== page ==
Director: Chris Paine
Cast: James Barrat, Rana El Kaliouby, David Ferrucci
Watch Do You Trust This Computer? online in the UK: Amazon Prime Video
Do You Trust This Computer? It’s a question that we all increasingly have to answer, as we put more and more of our day-to-day lives into the digital ether. From social media profiles to shopping habits, websites and data companies know more and more about us, from the things we like to buy to things we like to watch. But how much do we think about the price of the convenience we get in exchange?
With Cambridge Analytica in the news just the tip of the iceberg, director Chris Paine’s prescient film couldn’t have come at a better time. Paine, who has a keen interest in the shifting technology landscape, previously directed Who Killed the Electric Car? and its follow-up, Revenge of the Electric Car. But while electric vehicles are becoming more mainstream, what would automated cars mean for society? Would they spell an end to traffic collisions? And – the question the movie is most interested in – what would happen, if they started to think for themselves?
It’s the kind of technophobic question that you might expect from your grandad – the fact that Do You Trust This Computer? begins with a clip from Terminator 2 gives you an idea of the film’ tone. But the string of experts that line up to contribute paint a persuasive, compelling picture of a cliff edge that we may well be heading to at an unwitting pace. From travel booking websites that calculate whether you’re the kind of person willing to spend 2 cents more on a flight to Google predicting what you’re searching for, AI has gradually evolved over the years from programming computers to behave in a set way to pattern recognition, so they can learn, recognise and pre-empt human actions. The use of technology in warfare, meanwhile, may be restricted in America, but as one commentator notes, once another country begins using automated machines to attack somewhere else, it’s only a matter of time until others follow suit.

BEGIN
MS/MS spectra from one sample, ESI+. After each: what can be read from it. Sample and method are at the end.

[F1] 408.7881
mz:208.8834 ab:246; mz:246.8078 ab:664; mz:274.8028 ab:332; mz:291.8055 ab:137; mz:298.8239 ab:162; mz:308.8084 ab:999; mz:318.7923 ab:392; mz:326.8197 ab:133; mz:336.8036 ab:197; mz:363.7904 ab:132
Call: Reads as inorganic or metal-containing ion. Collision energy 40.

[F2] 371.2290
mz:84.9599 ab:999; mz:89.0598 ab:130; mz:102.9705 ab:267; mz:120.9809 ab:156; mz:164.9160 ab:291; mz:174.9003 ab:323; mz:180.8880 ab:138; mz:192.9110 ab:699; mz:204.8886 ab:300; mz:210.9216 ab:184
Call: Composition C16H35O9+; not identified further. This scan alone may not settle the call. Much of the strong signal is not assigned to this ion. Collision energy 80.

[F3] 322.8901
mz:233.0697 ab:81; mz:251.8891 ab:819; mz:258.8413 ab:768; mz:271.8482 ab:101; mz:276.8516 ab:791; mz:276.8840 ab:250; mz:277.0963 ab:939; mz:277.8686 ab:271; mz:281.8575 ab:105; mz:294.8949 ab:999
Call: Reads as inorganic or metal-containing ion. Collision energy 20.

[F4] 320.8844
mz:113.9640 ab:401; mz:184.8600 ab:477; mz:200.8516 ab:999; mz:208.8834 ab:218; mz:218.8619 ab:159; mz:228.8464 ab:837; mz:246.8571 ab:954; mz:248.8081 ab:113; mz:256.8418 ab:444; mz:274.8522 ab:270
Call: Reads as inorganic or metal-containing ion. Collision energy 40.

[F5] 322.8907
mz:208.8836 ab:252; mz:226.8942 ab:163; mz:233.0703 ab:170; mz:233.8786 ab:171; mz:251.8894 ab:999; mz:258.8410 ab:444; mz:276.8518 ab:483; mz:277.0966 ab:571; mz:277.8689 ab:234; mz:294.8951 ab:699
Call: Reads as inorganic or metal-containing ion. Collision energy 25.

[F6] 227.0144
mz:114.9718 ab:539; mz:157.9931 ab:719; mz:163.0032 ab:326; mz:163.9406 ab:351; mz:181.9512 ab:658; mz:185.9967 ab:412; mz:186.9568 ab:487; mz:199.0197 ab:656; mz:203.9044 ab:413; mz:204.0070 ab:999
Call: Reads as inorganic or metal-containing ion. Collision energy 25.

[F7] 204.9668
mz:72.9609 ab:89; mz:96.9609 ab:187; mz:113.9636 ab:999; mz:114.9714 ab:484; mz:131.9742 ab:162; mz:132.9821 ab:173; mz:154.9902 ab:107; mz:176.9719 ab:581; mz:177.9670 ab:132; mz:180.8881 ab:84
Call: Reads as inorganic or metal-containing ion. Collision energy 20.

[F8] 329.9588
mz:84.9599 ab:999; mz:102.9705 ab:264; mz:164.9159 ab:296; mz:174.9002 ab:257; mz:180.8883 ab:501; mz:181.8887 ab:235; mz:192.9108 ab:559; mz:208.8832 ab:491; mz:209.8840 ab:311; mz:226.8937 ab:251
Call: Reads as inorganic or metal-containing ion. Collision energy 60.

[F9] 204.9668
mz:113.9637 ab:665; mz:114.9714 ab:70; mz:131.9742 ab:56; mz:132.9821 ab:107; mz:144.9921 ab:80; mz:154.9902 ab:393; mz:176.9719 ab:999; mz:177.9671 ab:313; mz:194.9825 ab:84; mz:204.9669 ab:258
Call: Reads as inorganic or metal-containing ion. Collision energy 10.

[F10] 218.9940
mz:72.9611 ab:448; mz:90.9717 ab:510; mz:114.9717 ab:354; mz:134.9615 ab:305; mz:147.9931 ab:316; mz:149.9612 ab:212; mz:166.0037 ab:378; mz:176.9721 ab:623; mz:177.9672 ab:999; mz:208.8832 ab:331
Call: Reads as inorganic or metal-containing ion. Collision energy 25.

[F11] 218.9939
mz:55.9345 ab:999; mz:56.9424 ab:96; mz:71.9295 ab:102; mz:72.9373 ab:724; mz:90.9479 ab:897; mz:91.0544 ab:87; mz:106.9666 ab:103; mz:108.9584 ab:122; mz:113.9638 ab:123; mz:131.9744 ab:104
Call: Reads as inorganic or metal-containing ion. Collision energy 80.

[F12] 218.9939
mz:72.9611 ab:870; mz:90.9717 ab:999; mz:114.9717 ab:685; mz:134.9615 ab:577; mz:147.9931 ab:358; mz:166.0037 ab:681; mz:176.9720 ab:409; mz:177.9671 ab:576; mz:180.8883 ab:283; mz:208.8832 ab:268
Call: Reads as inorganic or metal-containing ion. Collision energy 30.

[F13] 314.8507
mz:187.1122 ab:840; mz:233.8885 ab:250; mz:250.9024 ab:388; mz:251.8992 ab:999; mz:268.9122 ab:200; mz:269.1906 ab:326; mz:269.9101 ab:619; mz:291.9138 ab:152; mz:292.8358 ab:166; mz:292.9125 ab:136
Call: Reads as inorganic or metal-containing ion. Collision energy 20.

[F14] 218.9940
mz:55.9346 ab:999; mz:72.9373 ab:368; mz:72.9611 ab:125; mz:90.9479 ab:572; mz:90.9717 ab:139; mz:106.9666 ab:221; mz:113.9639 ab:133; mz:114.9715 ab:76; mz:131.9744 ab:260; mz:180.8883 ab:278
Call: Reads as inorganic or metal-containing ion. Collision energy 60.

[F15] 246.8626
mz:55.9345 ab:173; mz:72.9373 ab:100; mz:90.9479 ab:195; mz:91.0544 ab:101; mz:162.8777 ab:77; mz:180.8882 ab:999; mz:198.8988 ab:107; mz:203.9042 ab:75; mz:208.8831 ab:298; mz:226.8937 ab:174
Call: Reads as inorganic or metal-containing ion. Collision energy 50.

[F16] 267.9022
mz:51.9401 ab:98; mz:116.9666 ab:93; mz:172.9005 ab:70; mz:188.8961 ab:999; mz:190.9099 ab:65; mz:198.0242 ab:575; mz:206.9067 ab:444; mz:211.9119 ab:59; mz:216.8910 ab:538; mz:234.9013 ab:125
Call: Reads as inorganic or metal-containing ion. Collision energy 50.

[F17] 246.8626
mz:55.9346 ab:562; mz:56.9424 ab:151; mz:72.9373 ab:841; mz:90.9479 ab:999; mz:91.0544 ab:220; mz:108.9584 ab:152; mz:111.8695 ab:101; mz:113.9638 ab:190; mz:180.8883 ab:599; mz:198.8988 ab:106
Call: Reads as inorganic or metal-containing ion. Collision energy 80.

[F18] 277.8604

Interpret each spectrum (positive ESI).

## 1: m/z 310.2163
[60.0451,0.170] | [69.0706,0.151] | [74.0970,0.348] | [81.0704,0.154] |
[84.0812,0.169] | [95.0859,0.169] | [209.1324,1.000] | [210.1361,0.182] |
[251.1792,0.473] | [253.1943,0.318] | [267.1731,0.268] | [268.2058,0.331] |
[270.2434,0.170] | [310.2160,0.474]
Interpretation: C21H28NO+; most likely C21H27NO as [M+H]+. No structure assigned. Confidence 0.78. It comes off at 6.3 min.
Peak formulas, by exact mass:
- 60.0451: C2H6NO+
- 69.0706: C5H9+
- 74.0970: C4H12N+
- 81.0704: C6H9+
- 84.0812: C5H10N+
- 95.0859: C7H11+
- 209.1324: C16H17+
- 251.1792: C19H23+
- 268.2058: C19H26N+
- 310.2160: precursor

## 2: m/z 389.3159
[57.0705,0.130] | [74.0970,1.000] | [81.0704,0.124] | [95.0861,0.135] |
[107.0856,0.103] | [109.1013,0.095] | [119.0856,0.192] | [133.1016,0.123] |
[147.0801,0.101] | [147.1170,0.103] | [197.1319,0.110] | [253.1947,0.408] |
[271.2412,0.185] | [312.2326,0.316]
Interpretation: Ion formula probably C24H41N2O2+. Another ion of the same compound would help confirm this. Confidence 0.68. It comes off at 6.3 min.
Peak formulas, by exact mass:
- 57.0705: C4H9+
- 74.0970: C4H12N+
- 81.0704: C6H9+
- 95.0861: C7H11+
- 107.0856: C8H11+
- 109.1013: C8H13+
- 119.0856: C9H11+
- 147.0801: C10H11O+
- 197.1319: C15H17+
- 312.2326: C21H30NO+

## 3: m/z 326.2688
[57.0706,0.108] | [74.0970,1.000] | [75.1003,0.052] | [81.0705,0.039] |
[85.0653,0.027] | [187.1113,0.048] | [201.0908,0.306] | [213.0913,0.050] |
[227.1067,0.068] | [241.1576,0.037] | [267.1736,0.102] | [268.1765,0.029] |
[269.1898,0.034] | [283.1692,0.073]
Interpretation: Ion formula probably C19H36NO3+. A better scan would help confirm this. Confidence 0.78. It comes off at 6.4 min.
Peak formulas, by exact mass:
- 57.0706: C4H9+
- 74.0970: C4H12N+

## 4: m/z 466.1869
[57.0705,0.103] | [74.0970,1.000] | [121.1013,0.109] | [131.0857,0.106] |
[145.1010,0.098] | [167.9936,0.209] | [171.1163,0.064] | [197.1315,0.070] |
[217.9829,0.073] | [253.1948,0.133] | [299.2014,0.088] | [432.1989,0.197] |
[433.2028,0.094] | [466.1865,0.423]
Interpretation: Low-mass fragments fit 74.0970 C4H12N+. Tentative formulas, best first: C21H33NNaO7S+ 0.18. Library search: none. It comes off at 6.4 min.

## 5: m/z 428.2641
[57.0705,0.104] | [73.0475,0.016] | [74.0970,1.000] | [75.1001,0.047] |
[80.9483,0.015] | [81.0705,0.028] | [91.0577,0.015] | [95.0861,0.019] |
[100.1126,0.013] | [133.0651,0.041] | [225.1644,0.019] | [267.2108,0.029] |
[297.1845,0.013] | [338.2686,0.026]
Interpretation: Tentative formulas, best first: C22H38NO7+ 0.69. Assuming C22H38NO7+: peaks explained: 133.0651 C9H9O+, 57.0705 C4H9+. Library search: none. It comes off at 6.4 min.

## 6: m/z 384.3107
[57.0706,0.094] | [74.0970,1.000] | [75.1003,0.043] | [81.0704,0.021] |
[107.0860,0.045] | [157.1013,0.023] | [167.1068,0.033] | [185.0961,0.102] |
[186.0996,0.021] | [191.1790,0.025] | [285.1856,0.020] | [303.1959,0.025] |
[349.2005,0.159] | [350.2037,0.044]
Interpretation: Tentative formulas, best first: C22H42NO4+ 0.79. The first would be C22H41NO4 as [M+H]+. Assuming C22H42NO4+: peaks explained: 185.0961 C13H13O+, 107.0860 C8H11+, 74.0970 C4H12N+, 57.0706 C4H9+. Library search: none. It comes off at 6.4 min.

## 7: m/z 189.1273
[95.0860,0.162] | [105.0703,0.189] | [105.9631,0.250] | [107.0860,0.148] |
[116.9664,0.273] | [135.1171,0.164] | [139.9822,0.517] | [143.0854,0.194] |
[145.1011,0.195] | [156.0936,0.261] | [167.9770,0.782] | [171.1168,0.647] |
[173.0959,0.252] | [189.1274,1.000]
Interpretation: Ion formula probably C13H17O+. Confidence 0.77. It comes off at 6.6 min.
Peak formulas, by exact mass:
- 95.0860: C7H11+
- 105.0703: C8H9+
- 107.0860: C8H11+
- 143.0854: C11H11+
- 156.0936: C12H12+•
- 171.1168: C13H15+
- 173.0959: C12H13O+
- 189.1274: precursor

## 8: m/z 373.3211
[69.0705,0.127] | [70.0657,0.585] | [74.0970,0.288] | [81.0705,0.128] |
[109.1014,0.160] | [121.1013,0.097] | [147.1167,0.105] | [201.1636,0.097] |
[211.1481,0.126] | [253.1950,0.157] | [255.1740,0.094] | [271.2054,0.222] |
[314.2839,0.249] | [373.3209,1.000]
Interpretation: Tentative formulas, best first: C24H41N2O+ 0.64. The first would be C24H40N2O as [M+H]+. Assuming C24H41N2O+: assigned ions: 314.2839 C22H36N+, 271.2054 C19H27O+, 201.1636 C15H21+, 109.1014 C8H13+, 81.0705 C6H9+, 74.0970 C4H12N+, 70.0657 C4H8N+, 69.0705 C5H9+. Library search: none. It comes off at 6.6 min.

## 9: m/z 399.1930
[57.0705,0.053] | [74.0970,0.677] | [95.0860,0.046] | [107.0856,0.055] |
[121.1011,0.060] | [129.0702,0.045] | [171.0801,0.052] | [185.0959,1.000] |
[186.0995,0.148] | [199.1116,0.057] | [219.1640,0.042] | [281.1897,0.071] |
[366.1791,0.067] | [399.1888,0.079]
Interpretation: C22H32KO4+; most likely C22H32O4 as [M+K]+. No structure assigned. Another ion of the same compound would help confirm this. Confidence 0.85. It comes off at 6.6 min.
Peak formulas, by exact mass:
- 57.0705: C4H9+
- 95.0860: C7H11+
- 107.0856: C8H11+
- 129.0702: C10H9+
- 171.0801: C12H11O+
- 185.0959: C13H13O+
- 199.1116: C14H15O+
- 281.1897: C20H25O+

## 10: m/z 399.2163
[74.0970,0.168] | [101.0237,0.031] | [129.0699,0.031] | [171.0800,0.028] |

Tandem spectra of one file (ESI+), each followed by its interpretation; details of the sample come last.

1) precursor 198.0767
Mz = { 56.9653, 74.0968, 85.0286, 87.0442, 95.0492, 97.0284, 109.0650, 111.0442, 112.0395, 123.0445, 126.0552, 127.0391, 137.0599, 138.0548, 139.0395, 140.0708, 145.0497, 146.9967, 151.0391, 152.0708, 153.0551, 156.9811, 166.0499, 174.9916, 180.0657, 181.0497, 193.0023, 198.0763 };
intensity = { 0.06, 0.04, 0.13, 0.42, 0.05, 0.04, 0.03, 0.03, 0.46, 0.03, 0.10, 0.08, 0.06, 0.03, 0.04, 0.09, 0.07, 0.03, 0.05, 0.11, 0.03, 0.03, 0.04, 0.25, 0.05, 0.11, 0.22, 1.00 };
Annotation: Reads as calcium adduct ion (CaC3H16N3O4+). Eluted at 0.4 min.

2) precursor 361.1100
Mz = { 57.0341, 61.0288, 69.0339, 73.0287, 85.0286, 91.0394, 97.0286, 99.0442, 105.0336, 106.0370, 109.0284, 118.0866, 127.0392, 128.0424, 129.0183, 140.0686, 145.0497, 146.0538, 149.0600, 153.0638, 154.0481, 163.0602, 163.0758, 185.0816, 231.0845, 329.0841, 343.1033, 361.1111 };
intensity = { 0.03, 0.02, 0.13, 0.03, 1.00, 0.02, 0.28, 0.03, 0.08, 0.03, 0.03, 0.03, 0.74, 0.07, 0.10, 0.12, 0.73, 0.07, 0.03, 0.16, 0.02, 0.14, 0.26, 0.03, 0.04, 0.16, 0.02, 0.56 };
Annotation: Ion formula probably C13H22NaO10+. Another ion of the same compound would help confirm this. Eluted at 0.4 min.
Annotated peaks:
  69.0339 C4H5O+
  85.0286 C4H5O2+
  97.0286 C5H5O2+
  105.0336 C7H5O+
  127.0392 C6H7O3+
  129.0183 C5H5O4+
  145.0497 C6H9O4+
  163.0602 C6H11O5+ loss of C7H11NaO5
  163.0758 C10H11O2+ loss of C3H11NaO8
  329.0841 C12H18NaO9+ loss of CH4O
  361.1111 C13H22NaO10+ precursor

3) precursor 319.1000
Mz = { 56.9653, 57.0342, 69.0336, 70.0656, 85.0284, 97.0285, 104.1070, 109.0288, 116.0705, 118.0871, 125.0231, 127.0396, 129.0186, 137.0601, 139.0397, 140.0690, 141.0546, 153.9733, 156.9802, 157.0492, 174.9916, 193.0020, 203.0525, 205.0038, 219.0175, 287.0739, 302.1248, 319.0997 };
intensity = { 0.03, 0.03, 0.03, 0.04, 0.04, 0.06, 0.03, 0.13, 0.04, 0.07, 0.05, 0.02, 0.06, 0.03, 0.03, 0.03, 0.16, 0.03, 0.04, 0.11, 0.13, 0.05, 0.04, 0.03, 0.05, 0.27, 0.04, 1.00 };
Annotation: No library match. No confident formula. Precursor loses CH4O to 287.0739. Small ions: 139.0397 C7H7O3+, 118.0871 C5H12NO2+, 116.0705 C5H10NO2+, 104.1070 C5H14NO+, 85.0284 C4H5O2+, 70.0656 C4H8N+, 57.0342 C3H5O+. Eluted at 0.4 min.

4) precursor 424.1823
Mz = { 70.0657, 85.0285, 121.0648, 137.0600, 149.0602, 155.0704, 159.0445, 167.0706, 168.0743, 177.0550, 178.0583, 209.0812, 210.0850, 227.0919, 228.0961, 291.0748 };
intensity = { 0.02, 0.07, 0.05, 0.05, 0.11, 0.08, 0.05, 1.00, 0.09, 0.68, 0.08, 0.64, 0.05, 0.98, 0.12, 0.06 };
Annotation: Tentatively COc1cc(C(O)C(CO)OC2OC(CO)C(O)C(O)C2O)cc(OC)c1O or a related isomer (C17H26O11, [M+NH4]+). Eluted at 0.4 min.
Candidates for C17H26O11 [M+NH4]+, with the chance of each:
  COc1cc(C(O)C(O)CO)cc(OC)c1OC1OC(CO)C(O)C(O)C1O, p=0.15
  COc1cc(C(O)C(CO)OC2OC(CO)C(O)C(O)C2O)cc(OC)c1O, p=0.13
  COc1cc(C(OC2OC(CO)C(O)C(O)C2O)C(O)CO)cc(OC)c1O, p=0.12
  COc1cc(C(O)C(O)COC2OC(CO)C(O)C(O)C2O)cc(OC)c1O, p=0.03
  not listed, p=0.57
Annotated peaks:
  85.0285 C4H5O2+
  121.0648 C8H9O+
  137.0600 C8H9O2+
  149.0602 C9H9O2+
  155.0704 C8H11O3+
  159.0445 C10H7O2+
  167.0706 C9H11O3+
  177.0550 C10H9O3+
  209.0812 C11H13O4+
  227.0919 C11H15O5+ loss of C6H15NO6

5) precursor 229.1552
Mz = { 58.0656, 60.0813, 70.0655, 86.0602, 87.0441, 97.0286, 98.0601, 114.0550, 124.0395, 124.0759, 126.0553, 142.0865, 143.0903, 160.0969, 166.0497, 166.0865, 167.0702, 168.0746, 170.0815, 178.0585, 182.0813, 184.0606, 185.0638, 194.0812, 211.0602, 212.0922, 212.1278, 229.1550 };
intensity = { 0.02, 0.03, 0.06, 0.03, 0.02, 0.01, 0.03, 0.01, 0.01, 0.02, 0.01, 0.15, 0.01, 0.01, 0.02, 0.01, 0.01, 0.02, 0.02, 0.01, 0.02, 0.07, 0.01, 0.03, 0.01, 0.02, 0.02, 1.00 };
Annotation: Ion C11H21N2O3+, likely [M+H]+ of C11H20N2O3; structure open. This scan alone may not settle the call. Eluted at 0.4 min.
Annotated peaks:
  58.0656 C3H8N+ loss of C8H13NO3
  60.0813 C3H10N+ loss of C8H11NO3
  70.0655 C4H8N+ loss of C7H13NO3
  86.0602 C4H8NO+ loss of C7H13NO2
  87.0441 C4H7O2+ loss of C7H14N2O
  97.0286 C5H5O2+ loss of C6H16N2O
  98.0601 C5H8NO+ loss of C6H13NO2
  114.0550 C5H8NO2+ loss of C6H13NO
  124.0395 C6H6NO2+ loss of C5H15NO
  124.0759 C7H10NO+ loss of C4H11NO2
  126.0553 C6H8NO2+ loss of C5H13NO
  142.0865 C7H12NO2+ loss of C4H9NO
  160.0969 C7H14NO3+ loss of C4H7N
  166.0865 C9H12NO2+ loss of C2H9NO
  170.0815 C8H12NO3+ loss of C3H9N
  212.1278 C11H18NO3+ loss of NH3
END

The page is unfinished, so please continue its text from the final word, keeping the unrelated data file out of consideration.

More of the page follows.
It plays out like a behind-the-scenes featurette for an episode of Black Mirror, particularly after Season 4’s emphasis on the permanent nature of the online world – where a human dictator is mortal and will eventually die, a ruling computer would last forever.
One haunting sequence featuring a robotic starfish teach itself how to move – and then, without prompting, start scanning all the human faces around it, after they test removing one of its limbs – is worth tuning in for alone. The result is an eye-opening and thought-provoking watch, made all the more so by the fact that it’s not science fiction.
Marley & Me is available to watch online on Amazon Prime Video as part of a £5.99 monthly subscription.